@FrankBlank Reality check. The wealthy don't worry about estate tax -- they create generational and "skipping" trusts which funnel their wealth to offspring before they die. And if they have no family, they donate it ahead of time. Estate tax is immoral. The money has already been taxed once. What remains deserves to stay in the family that earned it.The solution is a fair, graduated flat tax. Abolish the IRS and immediately re-coup $400B.

FrankBlank
FrankBlank

@CarlLegg @FrankBlank For posterity's sake, correction to the above moron.  1. It's easy to outlaw the tax dodges the rich use to redistribute wealth to themselves.  Make a couple rules closing the wallets and legs of their paid congressional prostitutes. 2. The estate tax is completely moral.  After all the greatest threat to the republic is the concentration of wealth in few hands, exactly what you are advocating.  3. The money was never taxed.  Money doesn't get taxed, transactions get taxed.  4. 'family who earned it.' How do you know they didn't steal it?  5. "graduated flat tax"??  Graduated to 40% on everything over 300K?  45% on everything over 1000K?  Including dividends and capital gains?  

Reality check: you need to try to understand what you're talking about.   

bryanfred1
bryanfred1 like.author.displayName like.author.displayName 2 Like

The best way to avoid a permanent aristocracy is to make it easier for subsequent generations to climb the ladder.  Nearly 90% of U.S. millionaires are self-made, and that's a great thing.

RyszardEwiak
RyszardEwiak

This is not a remedy for the crisis situation. Where are we going? An ancient vision says: "And [the king of the north] will go back (to) his land with great wealth [1945]; and his heart (will be) against the holy covenant [state atheism]; and will act [it means activity in the international arena]; and turned back to his own land [1991-1993. The collapse of the Soviet Union and the Warsaw Pact. Russian troops returned to their country]. At the appointed time [he] will return back." (Daniel 11:28, 29a, literal translation) The return of Russia in this context means crisis, which will eclipse the Great Depression. Not only the eurozone will break up, but also the European Union and NATO. Then many countries of the former Eastern block will return to Russia's zone of influence. Russian troops will be stationed here again. This will be the last sign before the global nuclear war. (Daniel 11:29b, 30a; Numbers 24:23, 24; Matthew 24:7; Revelation 6:4) All the details of this vision are being fulfilled from the time of ancient Persia, in chronological order. It is true that this vision is variously interpreted. As one can see, it has a lot of details. Therefore the insightful person is able to detect any error or sophistry. (Daniel 12:10) In 1882 British troops occupied Egypt. Great Britain then took the role of "the king of the south". Around the same time, Russia expanded its influence in the region, which previously belonged to Seleucus I Nicator, and took the role of "the king of the north". (Daniel 11:27)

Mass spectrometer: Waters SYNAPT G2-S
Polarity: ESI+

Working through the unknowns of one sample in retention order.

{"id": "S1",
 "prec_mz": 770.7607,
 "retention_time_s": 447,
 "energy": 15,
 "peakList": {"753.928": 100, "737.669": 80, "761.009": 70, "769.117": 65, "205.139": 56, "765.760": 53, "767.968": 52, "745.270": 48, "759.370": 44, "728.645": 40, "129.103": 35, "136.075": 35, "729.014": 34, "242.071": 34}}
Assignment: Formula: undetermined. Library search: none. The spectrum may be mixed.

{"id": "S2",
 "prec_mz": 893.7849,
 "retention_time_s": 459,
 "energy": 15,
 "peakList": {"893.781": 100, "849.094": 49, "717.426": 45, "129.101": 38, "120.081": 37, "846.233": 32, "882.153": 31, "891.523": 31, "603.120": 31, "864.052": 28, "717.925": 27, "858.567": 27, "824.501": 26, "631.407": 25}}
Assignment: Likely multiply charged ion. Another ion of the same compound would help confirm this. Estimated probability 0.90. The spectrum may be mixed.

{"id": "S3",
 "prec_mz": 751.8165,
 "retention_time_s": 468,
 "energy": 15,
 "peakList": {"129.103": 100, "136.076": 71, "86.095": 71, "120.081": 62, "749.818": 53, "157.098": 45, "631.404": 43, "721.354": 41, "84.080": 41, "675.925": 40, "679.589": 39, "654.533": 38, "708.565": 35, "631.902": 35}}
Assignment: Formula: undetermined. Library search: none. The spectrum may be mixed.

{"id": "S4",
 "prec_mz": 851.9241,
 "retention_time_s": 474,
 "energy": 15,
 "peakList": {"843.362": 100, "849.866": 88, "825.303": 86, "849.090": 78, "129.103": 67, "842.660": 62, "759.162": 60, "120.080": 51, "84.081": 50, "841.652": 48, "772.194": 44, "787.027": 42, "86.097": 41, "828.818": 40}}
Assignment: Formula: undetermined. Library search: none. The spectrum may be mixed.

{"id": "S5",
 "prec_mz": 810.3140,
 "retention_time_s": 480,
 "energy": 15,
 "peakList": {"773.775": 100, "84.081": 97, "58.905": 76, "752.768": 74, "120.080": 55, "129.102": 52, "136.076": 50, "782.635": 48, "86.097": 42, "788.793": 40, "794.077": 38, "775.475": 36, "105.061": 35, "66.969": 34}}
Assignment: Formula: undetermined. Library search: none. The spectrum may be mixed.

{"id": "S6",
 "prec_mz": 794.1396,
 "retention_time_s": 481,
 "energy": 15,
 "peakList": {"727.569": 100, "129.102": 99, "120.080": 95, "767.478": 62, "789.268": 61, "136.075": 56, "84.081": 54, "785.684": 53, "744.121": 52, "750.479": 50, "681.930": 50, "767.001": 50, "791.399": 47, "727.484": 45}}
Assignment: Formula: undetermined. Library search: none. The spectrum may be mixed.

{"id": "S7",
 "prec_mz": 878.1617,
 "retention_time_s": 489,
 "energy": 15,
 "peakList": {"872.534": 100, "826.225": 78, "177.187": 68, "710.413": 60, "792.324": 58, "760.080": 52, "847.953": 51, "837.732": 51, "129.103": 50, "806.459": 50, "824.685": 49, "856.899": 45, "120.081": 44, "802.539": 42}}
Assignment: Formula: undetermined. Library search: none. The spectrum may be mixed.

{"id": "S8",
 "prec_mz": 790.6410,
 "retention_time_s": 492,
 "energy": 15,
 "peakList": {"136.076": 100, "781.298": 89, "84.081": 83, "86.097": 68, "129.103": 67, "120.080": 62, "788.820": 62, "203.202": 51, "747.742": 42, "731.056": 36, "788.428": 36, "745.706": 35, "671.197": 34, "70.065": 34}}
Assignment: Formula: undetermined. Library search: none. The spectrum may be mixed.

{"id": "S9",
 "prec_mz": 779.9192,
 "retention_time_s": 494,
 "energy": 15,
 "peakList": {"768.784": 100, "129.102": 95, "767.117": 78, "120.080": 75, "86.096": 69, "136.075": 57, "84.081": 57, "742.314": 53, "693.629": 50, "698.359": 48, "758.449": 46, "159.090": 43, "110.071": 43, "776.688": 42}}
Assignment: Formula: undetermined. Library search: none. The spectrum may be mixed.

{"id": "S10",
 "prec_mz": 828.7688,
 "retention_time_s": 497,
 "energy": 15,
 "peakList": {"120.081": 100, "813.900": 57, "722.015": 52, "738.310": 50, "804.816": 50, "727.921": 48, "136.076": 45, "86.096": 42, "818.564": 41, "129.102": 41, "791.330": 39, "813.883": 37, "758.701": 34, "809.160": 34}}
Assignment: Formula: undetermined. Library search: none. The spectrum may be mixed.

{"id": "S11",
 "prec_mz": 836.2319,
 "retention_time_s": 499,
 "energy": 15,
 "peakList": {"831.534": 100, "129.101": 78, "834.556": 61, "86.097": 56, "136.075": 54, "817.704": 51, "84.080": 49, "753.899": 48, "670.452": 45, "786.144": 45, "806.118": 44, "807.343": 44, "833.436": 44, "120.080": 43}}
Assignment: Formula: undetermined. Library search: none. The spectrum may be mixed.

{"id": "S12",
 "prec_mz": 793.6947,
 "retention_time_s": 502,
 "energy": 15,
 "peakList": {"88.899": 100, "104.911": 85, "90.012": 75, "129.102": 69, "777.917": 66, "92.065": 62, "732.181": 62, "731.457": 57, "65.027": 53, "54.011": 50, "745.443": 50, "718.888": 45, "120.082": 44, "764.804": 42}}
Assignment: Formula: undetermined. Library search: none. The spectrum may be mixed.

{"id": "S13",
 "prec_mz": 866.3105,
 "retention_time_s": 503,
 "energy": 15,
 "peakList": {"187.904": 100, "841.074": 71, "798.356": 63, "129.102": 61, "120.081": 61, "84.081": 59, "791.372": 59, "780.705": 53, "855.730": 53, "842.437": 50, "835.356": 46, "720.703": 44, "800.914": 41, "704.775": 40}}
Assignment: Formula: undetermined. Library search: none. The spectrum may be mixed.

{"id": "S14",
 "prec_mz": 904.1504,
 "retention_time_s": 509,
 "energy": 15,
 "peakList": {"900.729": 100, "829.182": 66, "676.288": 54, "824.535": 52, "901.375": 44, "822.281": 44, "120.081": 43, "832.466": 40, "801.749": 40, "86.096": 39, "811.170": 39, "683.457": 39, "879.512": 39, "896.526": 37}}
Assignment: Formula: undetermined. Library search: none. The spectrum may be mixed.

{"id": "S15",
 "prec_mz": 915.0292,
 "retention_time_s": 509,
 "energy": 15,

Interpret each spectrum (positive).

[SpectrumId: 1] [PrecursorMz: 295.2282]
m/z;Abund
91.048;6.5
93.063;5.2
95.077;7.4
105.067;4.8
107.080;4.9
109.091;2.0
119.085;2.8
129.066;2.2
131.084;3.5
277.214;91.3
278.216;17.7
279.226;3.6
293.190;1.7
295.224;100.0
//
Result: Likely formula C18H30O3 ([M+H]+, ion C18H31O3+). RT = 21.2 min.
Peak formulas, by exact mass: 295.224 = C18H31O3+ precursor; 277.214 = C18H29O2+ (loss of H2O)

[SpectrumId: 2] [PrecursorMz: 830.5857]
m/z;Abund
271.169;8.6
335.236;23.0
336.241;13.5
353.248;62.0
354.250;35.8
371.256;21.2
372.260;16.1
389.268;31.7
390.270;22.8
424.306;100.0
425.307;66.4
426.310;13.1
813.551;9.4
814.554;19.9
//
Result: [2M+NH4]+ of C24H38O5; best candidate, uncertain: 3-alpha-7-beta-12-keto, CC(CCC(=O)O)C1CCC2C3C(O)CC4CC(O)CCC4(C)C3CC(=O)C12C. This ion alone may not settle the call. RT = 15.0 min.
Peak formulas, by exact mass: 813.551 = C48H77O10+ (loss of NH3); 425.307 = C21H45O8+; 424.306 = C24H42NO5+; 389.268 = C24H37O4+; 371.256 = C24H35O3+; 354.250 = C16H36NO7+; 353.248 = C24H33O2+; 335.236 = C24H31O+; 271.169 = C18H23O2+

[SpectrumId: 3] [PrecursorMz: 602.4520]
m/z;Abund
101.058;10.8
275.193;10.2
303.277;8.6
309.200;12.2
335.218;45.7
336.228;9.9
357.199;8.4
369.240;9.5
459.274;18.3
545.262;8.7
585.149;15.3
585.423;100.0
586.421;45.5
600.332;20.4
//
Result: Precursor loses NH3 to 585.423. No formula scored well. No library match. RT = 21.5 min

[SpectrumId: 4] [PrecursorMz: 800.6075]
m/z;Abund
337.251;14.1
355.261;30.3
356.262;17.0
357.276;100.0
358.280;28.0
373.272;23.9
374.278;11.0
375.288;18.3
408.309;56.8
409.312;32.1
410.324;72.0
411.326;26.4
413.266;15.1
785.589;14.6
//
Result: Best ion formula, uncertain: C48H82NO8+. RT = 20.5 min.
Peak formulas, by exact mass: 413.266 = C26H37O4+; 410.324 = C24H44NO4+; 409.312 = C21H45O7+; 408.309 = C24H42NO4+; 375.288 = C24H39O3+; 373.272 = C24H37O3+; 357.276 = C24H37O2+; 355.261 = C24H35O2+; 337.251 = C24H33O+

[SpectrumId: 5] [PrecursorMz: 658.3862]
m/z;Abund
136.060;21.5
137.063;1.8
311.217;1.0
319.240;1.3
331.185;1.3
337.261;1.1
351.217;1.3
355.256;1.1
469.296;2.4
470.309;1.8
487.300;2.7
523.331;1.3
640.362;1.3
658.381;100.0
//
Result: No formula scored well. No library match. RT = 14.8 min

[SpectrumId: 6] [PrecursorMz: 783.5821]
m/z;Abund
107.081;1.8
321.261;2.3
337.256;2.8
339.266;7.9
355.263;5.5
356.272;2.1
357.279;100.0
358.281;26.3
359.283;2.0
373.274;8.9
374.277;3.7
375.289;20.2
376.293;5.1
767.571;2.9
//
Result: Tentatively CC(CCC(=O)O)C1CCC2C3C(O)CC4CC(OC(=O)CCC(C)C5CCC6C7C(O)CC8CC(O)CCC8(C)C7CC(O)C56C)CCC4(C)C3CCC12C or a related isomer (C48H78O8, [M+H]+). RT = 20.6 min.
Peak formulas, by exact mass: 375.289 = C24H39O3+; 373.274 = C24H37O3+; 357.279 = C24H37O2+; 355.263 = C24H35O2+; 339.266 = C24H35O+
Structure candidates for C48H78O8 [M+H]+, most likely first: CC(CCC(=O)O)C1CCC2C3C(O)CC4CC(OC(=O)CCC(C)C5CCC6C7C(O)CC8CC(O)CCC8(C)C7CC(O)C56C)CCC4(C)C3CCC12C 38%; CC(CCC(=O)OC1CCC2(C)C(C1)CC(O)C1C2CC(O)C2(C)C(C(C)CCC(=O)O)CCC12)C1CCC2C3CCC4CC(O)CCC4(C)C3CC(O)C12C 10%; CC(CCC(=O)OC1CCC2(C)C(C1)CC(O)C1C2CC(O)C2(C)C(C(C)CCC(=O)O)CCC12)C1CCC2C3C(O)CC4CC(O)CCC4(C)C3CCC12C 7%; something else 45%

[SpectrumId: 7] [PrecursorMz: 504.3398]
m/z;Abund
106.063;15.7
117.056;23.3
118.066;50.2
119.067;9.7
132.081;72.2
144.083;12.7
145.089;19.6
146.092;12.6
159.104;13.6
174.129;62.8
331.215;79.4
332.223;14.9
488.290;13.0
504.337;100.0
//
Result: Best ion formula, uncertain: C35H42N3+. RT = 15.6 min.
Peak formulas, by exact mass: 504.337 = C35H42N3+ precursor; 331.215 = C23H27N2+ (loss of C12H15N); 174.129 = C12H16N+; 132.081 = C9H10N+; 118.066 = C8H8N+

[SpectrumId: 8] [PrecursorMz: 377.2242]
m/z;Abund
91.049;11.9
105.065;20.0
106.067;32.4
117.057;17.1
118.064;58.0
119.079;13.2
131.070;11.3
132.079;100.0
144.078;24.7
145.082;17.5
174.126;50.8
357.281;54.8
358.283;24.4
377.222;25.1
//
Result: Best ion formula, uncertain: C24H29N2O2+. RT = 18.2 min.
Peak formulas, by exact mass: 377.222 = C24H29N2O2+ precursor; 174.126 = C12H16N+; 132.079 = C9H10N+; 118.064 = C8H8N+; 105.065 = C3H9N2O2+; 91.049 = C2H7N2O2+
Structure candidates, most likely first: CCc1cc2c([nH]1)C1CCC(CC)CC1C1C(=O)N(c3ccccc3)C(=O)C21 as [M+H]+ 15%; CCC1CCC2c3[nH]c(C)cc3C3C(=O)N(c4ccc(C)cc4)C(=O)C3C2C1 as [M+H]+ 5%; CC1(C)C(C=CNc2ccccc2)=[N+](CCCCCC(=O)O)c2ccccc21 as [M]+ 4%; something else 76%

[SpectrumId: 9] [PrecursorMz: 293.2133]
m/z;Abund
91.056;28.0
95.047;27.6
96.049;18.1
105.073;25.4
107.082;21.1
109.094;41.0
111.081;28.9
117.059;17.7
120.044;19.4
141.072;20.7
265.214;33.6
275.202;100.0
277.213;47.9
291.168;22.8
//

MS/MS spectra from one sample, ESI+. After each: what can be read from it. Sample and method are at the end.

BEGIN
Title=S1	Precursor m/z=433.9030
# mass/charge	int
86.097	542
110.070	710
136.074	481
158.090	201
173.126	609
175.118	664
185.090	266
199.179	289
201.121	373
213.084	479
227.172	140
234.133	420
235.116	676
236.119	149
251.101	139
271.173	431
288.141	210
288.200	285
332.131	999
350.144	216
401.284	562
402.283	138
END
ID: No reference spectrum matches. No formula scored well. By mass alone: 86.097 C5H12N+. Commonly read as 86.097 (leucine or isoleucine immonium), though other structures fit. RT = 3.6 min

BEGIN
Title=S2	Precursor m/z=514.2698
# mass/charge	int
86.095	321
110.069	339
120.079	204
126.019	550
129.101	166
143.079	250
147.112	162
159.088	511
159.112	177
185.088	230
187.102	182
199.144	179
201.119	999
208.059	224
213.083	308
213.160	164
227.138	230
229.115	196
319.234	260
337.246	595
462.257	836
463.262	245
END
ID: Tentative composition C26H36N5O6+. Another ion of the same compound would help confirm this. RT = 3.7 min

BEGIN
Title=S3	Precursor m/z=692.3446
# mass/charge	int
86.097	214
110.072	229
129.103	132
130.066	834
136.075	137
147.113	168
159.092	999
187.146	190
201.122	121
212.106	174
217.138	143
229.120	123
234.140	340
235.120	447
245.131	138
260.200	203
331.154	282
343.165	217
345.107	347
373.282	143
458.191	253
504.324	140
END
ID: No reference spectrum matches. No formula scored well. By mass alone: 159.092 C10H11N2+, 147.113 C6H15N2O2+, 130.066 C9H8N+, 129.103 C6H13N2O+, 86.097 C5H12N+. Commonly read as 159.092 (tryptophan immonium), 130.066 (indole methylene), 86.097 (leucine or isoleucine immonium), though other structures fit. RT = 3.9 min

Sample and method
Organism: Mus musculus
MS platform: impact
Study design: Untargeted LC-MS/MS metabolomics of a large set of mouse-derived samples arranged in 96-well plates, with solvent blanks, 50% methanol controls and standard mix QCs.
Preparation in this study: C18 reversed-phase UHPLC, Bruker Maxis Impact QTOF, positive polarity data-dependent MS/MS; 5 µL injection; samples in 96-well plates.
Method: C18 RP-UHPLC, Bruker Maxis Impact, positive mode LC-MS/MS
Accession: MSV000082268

KenDreger
KenDreger like.author.displayName 1 Like

@RyszardEwiak - And onDecember 21 th world will end!   Time for a reality check here.... The DEATH Tax is CRAP! Just give every person and company a FLAT tax and stop all this madness.

Chosun1
Chosun1

The problem with the tax code is it defies most of the major requirements of the "rule of law"....  Until it is simply understandable, transparent, stable, applies to all people equally, provides due process, etc., it will continue to be one of the great faultlines that could very well cause the American republic/empire to fall.  I'm not predicting it will fall soon but an empire cannot stand when it is engaged in such reckless spending policies, layered on top of a system of taxation that is continually being used first for winning votes, second for social engineering and third (or fifth, or seventh?), raising revenue sufficient to meet the needs of government (as it seeks to meet the basic needs of the people for good governance, security, etc.).   The laws of economics and the rule of law must return to the forefront of the minds of the policymakers in DC....